Occasionally, someone approaches me asking for complimentary access to one of my company's business training programs.

When that happens, I stop and think hard. Not because I'm a Scrooge, but because I don't want to inadvertently harm the other person.

Too many people default to a "yes" answer. After all, we all want to be charitable and help those who are in need. And certain catastrophic circumstances do warrant acts of charity in the short term.

But we don't realize that our so-called "help" may end up hurting the other person in the long run.

Let me explain.

The Hidden Cost of "Free"

If we're honest with ourselves, we would admit that we tend to devalue things when we obtained them easily. We take them for granted.

I've seen this time and time again. After I give a person free access to a valuable training program, what happens? They don't show up. They don't go through the lessons. They don't do the work. They're not committed.

It doesn't matter how much they begged me for complimentary access. Or how convinced they were that my program was just what they needed to change their lives. They don't end up doing anything meaningful with it.

The other reason this happens is circumstantial. If you can't afford to spend whatever the cost of the program is, you're probably too distraught to make full use of it. You need to make the time and be fully present to get results out of any educational program. If you're freaking out about how you're going to put food on the table next week, then you can't do that.

By making it possible for the person to not be committed to the training program (which they're convinced is the solution to their problems), their level of commitment for everything in the future goes down.

And so I've come to the conclusion that giving people too much is disempowering.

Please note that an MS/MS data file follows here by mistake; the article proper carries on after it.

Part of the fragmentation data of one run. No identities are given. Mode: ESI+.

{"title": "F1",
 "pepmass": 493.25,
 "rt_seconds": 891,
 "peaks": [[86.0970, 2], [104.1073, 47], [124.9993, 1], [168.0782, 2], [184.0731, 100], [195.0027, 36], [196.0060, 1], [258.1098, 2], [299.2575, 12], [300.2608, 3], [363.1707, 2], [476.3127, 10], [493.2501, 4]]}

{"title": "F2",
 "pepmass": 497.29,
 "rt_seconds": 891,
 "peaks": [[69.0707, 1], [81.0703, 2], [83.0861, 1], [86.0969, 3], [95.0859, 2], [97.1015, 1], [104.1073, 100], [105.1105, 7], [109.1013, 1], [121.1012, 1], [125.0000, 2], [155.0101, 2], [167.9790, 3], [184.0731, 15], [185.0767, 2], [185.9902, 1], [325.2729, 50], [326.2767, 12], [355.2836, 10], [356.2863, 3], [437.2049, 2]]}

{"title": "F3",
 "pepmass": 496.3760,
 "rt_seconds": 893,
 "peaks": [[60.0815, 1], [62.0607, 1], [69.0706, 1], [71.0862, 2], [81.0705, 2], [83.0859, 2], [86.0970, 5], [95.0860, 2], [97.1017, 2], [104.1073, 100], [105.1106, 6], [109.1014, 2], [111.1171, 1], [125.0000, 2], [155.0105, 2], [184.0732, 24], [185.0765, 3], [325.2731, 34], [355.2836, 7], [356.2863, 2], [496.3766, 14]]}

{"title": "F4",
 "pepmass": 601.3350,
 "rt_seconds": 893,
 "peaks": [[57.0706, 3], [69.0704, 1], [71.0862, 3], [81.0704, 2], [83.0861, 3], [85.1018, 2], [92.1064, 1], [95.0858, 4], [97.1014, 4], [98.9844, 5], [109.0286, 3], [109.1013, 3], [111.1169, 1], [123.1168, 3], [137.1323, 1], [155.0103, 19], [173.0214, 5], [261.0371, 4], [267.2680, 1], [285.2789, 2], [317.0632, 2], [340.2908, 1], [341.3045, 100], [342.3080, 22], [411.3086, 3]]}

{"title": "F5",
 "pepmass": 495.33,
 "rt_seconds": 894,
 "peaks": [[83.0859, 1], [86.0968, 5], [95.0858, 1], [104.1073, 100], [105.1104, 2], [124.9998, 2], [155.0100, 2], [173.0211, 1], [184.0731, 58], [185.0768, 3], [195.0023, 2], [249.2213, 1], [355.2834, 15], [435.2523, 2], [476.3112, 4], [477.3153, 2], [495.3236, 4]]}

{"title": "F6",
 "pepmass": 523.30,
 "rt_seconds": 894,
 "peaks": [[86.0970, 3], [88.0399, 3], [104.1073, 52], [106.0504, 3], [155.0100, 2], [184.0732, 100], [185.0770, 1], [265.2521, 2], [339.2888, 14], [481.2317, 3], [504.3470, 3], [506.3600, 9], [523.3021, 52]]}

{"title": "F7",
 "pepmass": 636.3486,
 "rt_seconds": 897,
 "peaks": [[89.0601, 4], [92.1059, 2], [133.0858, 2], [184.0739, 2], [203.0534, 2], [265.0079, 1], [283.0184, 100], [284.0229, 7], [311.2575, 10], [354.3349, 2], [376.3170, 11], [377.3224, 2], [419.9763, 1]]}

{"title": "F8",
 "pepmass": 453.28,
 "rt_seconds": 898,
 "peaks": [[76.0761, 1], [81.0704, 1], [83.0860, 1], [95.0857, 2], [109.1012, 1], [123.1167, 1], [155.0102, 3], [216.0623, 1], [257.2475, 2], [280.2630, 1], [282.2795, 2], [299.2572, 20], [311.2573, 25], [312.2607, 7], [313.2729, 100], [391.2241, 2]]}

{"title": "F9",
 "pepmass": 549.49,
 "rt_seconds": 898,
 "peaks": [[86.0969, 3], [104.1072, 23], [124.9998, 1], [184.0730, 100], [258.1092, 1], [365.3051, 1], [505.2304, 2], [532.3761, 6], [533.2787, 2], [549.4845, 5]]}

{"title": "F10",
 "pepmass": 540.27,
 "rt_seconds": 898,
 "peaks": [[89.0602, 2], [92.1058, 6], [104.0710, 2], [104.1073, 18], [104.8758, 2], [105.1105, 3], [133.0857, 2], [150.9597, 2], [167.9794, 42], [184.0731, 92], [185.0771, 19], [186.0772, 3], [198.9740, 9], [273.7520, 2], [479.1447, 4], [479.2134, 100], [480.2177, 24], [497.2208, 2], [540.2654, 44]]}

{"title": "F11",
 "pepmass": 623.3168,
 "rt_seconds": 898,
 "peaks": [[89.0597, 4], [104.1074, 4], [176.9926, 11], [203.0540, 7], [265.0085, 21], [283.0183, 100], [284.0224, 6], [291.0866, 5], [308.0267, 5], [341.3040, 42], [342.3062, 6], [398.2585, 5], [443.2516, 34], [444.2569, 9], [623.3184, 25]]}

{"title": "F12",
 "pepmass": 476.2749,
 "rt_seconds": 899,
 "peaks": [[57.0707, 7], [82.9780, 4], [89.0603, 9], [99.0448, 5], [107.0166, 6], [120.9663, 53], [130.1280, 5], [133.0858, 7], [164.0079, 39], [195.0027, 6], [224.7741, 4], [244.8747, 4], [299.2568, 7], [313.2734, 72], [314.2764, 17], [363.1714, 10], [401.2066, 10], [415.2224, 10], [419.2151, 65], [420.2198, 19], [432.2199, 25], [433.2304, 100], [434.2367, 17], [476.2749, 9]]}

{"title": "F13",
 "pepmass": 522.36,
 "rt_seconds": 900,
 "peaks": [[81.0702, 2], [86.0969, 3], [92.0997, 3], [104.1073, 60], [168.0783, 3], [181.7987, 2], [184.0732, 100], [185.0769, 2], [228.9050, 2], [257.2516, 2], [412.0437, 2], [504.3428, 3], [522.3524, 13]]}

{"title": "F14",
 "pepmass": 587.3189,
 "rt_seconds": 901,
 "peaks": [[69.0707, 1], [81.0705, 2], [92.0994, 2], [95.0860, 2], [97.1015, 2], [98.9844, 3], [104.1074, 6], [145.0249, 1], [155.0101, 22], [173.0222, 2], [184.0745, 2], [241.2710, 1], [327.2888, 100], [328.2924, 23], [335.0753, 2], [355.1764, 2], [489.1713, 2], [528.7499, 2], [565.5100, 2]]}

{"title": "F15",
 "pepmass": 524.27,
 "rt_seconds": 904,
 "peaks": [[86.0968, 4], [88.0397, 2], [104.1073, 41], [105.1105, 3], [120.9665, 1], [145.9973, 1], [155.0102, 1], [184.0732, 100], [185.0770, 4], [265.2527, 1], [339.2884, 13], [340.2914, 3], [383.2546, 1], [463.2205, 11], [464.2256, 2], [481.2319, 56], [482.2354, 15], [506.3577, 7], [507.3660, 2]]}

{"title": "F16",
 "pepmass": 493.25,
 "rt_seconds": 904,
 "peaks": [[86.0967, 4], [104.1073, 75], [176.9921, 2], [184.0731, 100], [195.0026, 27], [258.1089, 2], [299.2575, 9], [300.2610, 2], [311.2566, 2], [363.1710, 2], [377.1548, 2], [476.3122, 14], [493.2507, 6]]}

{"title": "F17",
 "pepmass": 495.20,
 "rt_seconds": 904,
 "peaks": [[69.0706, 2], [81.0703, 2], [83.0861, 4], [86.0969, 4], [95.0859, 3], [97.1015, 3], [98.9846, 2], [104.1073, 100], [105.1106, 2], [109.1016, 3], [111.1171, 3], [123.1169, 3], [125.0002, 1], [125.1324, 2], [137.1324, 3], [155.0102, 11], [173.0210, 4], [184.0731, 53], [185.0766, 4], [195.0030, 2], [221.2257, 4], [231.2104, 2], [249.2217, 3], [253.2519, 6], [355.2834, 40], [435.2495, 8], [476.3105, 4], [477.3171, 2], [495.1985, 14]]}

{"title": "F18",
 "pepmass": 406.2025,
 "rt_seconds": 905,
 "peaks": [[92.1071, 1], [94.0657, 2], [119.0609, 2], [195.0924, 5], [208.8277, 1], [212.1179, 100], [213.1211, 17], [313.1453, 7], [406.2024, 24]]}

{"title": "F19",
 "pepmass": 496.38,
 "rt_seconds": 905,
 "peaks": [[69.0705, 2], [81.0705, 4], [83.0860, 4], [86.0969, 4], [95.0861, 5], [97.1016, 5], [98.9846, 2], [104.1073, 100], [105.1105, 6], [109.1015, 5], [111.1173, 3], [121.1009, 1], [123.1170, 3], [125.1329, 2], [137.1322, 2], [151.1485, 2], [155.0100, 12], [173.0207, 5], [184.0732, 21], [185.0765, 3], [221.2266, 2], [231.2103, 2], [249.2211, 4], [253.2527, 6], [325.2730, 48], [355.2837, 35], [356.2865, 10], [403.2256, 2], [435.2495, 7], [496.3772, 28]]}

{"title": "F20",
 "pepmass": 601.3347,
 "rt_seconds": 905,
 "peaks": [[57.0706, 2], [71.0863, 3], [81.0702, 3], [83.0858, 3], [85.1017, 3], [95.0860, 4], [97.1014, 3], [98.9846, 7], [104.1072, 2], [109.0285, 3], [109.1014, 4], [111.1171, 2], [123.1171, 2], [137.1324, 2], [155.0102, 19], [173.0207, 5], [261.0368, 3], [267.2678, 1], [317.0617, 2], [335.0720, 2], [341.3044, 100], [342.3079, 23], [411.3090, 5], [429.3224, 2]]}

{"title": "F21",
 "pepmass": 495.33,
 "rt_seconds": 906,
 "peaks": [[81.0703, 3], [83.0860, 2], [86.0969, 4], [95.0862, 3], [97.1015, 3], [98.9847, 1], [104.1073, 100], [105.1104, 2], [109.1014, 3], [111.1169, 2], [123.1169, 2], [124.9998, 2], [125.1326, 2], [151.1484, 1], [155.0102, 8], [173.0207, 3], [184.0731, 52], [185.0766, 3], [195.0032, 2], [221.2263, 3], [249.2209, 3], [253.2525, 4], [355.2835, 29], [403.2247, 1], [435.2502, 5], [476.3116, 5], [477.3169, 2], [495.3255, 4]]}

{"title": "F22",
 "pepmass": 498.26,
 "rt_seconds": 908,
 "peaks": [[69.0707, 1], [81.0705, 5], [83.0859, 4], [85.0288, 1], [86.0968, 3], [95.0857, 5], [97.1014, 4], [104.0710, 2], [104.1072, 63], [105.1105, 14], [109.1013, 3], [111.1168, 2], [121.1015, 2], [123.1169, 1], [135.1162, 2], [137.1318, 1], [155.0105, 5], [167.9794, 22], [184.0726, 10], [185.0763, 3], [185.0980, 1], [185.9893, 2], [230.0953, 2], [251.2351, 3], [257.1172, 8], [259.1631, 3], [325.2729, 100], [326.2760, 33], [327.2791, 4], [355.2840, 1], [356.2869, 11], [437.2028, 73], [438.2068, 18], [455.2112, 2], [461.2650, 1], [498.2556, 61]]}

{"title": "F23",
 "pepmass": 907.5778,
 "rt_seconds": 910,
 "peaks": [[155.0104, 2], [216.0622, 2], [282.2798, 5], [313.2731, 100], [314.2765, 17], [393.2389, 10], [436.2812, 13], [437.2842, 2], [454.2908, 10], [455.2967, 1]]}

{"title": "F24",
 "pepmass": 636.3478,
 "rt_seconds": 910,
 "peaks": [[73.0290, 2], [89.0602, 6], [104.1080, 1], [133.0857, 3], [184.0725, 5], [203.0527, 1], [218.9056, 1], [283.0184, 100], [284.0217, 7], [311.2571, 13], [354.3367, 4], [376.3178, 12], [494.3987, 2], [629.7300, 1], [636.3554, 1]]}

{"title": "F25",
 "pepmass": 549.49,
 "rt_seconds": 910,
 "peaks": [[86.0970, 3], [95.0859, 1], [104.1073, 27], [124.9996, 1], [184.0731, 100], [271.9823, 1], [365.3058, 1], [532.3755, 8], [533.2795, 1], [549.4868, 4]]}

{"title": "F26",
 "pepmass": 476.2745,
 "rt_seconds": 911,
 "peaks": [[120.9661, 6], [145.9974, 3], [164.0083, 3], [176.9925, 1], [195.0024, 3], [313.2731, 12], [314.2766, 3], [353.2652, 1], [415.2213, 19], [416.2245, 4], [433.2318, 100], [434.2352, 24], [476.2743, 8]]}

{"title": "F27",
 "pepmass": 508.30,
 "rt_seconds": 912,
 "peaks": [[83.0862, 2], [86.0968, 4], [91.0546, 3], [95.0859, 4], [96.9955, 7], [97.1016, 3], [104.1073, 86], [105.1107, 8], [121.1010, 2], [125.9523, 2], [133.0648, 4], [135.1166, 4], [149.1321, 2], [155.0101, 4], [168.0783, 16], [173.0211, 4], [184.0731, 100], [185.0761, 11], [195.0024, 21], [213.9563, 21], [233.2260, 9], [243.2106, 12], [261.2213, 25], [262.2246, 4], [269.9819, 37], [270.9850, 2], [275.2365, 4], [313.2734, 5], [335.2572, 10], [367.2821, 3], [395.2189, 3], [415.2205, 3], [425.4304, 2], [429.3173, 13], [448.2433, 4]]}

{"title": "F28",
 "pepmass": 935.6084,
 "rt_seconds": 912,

A Better Way to Help

The better way to help is not by giving away resources, but by supporting the other person to become more resourceful.

"The defining factor is never resources; it's resourcefulness," Tony Robbins says.

When a person is resource-focused (seeing only what's in their wallet or bank account), they're disempowered, because resources are fixed. You either have something or you don't. Thinking "This course is just what I need, but I can't pay for it," is a disempowering headspace.

The meaningful way to help that person is to support them to shift from being resource-focused to being resourceful.

If they really want one of our online courses, then we work with them to find a way for them to be able to pay for it. We get them thinking, "What can I do to afford this?" It's an empowered headspace of "I'm figuring this out."

So, instead of giving someone free access to our online courses, we help them come up with solutions: How can they make the money to pay for the program? Are there professional services they can provide that would help them earn the money within a reasonable amount of time? Can they make a deposit now and then make regular payments afterwards?

And if they think spending the money is not justifiable--despite discounts and/or flexible payment plans--then that's a red flag that maybe the program isn't right for them.

Are You Resource-Focused or Resourceful?

Being in business requires resourcefulness. You have to figure things out. You don't let your current resources limit what you do. You think of ways to leverage those resources so you can have even more. That's what an entrepreneur does.

You can't succeed as an entrepreneur if you're not committed and if you're not resourceful in tricky situations. There's no such thing as an entrepreneur who's an entrepreneur only in good times. That person is daydreaming about being an entrepreneur.

So next time someone asks you for help, stop and think hard. How can you help this person shift from being resource-focused to becoming more resourceful? How can you help them transition from a disempowered headspace to an empowered one?